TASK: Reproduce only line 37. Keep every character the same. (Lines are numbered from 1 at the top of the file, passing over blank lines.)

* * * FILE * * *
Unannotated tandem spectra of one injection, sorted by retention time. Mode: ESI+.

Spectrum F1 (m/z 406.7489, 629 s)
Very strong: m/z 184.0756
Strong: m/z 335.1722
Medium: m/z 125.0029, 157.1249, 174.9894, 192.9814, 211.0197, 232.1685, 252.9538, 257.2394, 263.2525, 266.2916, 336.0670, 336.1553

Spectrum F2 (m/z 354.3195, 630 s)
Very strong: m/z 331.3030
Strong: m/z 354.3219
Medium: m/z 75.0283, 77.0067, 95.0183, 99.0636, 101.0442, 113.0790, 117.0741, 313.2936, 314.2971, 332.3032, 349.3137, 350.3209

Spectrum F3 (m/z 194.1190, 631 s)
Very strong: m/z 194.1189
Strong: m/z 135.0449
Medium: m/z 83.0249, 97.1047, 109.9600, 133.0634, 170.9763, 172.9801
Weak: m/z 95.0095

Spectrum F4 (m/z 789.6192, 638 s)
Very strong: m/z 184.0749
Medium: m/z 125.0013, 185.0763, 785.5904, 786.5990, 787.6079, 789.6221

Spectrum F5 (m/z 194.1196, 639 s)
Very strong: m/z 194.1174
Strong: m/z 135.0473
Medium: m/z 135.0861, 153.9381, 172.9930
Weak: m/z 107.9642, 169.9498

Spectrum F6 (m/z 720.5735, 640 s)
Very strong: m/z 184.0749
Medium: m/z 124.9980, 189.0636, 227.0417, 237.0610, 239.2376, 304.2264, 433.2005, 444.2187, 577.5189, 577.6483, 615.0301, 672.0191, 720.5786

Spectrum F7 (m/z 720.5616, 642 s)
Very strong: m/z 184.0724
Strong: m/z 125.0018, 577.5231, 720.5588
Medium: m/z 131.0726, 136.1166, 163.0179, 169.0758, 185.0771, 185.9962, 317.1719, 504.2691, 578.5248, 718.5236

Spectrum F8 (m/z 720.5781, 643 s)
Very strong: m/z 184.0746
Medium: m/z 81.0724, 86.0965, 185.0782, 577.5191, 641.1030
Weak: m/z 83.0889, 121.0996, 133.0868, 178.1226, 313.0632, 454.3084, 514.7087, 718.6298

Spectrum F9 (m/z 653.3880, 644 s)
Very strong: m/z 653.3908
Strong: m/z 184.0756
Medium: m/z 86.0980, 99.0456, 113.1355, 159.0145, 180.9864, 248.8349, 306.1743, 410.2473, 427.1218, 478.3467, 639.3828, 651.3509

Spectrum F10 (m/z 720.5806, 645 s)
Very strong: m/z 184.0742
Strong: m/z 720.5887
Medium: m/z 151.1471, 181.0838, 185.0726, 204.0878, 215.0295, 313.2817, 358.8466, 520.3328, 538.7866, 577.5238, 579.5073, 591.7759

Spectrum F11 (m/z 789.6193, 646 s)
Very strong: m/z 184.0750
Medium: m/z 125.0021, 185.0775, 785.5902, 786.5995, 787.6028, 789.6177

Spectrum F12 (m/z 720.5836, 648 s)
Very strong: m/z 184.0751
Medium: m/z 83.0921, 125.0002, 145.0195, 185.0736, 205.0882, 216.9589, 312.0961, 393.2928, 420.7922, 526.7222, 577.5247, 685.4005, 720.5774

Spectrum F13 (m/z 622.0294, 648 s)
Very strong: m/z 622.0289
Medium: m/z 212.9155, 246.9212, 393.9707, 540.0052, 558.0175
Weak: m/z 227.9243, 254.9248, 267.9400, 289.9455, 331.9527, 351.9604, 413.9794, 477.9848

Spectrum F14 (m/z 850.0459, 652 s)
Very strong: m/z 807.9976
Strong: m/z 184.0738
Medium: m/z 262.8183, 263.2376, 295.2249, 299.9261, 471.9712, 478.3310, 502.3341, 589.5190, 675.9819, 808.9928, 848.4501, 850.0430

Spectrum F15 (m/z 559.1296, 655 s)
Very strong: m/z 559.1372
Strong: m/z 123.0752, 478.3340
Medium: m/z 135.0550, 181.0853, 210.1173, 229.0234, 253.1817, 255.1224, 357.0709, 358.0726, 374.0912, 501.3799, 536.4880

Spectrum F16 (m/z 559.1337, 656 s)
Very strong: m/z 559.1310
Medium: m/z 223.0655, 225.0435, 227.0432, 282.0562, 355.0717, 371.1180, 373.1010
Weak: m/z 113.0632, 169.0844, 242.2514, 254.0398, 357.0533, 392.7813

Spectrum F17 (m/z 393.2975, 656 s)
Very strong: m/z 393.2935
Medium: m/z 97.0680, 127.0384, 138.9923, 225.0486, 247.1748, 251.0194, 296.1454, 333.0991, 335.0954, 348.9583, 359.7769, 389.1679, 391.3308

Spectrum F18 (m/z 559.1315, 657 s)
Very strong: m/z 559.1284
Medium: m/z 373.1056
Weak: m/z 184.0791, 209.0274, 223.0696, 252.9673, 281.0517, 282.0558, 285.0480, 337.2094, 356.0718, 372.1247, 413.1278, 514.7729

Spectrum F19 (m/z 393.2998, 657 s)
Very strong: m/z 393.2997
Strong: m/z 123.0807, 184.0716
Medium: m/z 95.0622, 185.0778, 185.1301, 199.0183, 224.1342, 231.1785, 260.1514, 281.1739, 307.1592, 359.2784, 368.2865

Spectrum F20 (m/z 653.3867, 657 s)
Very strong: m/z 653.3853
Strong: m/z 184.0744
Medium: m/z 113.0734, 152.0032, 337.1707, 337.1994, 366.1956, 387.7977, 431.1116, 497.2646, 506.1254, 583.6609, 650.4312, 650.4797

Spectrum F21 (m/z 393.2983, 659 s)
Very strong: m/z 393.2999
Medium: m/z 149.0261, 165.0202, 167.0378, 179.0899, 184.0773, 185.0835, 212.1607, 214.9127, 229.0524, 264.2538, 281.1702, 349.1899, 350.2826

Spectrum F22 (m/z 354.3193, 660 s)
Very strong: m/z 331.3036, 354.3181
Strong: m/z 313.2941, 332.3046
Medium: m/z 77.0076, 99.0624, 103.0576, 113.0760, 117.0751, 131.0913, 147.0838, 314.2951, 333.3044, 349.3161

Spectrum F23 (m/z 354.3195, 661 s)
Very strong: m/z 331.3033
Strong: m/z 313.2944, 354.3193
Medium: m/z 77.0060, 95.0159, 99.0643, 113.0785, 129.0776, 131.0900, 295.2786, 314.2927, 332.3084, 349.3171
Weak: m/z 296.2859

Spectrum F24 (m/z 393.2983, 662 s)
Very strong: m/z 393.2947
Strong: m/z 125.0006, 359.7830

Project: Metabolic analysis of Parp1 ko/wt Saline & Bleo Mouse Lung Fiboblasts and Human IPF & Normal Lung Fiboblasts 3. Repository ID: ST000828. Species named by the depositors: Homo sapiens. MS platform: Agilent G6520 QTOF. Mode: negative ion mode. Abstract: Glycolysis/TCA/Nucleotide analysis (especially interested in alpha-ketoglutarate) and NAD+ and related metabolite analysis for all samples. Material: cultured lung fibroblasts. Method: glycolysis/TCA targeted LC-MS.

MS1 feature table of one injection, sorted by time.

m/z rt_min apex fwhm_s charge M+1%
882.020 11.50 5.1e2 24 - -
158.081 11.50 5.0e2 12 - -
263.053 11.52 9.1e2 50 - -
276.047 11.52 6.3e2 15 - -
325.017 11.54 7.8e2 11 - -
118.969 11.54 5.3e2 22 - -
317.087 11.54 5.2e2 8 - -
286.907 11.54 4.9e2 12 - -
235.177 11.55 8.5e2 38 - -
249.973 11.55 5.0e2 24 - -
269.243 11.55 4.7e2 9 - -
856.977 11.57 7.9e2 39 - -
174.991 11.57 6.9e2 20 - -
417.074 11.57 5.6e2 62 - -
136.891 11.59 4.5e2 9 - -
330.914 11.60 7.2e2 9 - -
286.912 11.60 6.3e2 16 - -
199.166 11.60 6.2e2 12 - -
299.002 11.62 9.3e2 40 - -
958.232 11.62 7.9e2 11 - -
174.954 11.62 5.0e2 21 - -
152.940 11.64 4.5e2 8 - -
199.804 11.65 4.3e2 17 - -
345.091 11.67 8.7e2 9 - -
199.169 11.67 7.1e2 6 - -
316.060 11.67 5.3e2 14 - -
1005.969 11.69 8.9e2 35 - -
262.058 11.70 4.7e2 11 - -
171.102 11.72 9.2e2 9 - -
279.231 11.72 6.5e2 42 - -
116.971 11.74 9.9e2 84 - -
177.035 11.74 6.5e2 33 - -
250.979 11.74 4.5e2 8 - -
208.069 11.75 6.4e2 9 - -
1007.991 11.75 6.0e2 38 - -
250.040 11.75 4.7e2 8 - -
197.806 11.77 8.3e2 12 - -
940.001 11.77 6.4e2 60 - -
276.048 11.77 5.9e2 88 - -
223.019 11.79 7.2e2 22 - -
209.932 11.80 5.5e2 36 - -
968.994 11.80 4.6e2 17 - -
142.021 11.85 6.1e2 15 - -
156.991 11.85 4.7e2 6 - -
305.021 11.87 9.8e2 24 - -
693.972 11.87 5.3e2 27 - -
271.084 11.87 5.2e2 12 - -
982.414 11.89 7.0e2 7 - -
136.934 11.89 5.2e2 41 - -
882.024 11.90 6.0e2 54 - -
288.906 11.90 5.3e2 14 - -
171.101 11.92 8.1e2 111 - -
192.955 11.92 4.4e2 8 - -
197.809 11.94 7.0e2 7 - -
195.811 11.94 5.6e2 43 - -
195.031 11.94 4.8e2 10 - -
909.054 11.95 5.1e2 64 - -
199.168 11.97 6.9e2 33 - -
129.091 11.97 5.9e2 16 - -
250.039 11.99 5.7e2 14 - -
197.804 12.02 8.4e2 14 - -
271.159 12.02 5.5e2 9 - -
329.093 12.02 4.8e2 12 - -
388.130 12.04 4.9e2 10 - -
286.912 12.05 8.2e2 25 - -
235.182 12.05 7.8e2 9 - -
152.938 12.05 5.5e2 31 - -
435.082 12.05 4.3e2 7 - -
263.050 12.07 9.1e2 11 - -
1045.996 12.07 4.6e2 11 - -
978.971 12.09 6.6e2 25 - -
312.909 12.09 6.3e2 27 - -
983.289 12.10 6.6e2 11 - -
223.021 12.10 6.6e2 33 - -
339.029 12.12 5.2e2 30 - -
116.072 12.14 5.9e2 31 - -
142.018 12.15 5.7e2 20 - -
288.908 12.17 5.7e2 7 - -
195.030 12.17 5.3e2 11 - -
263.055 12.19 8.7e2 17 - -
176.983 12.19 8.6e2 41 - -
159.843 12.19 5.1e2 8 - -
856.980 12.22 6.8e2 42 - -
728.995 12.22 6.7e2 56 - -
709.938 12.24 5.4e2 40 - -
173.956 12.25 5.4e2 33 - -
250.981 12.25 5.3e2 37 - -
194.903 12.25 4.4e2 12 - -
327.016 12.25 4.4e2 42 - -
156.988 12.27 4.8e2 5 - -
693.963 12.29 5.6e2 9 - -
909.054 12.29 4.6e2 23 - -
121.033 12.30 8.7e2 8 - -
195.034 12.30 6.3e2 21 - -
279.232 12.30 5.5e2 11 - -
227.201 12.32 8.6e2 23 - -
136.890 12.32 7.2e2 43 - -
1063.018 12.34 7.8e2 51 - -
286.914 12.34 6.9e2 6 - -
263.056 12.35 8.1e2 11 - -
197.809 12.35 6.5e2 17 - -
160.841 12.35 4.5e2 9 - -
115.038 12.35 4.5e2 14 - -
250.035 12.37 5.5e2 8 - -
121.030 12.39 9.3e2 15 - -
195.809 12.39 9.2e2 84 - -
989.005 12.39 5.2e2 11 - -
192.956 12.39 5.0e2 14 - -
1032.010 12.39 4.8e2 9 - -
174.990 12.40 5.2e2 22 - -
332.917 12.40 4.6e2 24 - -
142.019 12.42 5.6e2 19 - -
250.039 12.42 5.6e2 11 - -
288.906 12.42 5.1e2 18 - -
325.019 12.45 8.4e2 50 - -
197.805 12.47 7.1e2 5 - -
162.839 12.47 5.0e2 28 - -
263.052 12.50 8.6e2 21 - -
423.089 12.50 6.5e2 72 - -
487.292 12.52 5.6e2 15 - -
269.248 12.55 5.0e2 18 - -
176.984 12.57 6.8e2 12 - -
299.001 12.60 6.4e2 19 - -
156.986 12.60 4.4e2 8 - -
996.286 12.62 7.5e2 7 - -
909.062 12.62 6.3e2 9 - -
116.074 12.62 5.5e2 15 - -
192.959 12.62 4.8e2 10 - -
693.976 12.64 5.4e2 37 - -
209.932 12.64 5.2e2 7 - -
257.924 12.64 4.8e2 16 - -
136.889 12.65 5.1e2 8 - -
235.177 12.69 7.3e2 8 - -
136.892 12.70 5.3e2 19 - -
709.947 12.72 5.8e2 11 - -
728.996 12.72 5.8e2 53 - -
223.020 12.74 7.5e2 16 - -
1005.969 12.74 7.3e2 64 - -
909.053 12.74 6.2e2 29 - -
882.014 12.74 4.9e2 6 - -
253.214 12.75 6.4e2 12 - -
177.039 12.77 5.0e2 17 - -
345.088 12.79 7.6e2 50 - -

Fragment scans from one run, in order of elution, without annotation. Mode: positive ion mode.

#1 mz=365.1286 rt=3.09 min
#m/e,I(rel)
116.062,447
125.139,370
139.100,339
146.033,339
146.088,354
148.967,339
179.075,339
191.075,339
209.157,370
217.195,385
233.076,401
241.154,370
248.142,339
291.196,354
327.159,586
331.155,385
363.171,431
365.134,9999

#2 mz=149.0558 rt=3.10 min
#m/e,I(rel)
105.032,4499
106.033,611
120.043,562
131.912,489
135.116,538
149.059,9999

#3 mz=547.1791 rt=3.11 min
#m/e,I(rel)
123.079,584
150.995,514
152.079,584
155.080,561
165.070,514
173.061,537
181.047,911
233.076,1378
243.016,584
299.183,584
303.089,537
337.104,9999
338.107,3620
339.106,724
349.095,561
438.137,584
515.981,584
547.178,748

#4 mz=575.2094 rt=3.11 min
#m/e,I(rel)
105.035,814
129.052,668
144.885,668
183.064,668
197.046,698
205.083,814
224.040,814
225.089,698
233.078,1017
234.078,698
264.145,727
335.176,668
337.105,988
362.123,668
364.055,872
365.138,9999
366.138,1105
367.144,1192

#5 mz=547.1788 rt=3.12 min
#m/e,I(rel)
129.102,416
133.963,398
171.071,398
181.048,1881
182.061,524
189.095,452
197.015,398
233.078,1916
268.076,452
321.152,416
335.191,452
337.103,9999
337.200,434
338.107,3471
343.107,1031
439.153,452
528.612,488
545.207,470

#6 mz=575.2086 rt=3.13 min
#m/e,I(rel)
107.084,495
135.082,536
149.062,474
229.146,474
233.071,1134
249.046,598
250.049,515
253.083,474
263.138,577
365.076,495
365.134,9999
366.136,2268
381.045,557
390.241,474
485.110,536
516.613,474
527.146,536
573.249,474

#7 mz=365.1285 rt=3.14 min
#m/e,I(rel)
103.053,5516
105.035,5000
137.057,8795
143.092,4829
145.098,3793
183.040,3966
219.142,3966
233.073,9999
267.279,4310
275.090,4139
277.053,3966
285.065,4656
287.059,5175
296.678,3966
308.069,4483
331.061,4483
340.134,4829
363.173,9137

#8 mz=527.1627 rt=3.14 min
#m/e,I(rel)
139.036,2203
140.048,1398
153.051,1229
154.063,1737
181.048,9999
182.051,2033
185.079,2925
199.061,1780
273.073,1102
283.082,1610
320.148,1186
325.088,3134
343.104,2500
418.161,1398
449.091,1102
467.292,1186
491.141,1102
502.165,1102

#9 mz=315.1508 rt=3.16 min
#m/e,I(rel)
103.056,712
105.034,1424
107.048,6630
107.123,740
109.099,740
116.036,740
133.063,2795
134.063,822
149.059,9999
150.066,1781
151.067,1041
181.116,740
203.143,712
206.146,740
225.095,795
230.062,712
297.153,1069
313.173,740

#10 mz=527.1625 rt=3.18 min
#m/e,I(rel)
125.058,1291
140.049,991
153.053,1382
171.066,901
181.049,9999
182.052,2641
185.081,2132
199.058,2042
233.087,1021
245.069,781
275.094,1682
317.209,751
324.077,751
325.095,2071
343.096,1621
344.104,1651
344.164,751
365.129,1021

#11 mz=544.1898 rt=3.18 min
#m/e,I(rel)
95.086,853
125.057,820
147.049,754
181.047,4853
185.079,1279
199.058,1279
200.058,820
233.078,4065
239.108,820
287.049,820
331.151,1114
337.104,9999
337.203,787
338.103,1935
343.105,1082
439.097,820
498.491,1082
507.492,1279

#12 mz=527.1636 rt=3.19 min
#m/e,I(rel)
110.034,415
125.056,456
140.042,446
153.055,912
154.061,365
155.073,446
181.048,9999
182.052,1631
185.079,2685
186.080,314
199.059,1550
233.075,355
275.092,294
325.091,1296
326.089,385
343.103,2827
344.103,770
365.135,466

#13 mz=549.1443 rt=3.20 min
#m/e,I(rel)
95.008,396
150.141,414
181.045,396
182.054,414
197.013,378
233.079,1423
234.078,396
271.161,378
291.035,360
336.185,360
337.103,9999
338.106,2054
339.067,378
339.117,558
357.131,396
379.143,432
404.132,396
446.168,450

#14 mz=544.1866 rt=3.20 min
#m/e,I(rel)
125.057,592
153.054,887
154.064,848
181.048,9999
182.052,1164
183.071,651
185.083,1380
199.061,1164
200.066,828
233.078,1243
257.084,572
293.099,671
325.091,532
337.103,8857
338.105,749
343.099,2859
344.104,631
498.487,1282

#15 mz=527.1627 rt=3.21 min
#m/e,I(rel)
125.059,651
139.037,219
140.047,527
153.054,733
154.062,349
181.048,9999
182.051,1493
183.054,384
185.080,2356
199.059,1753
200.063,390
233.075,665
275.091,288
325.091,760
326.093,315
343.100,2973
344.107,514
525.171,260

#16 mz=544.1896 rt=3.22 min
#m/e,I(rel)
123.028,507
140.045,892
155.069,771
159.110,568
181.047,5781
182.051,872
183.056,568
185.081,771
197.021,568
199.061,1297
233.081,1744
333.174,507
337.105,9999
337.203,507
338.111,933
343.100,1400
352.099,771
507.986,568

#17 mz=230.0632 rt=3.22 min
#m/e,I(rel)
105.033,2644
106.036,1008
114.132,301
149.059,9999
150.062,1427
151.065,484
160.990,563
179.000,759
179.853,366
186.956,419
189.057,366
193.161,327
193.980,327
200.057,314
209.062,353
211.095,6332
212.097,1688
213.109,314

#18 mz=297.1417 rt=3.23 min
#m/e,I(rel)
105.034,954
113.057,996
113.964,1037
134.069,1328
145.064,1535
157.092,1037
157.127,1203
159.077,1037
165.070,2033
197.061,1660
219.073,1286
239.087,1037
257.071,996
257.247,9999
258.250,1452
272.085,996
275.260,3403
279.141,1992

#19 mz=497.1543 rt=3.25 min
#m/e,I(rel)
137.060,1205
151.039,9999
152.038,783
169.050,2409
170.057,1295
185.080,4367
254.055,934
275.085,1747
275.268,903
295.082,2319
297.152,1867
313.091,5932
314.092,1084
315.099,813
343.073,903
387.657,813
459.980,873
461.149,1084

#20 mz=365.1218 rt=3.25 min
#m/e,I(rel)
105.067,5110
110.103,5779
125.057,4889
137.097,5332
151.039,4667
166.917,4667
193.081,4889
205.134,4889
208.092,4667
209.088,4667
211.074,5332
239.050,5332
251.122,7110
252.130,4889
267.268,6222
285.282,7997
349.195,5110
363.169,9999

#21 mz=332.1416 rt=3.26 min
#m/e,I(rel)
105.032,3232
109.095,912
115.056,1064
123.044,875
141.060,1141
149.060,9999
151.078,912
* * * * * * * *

Medium: m/z 86.0980, 99.0456, 113.1355, 159.0145, 180.9864, 248.8349, 306.1743, 410.2473, 427.1218, 478.3467, 639.3828, 651.3509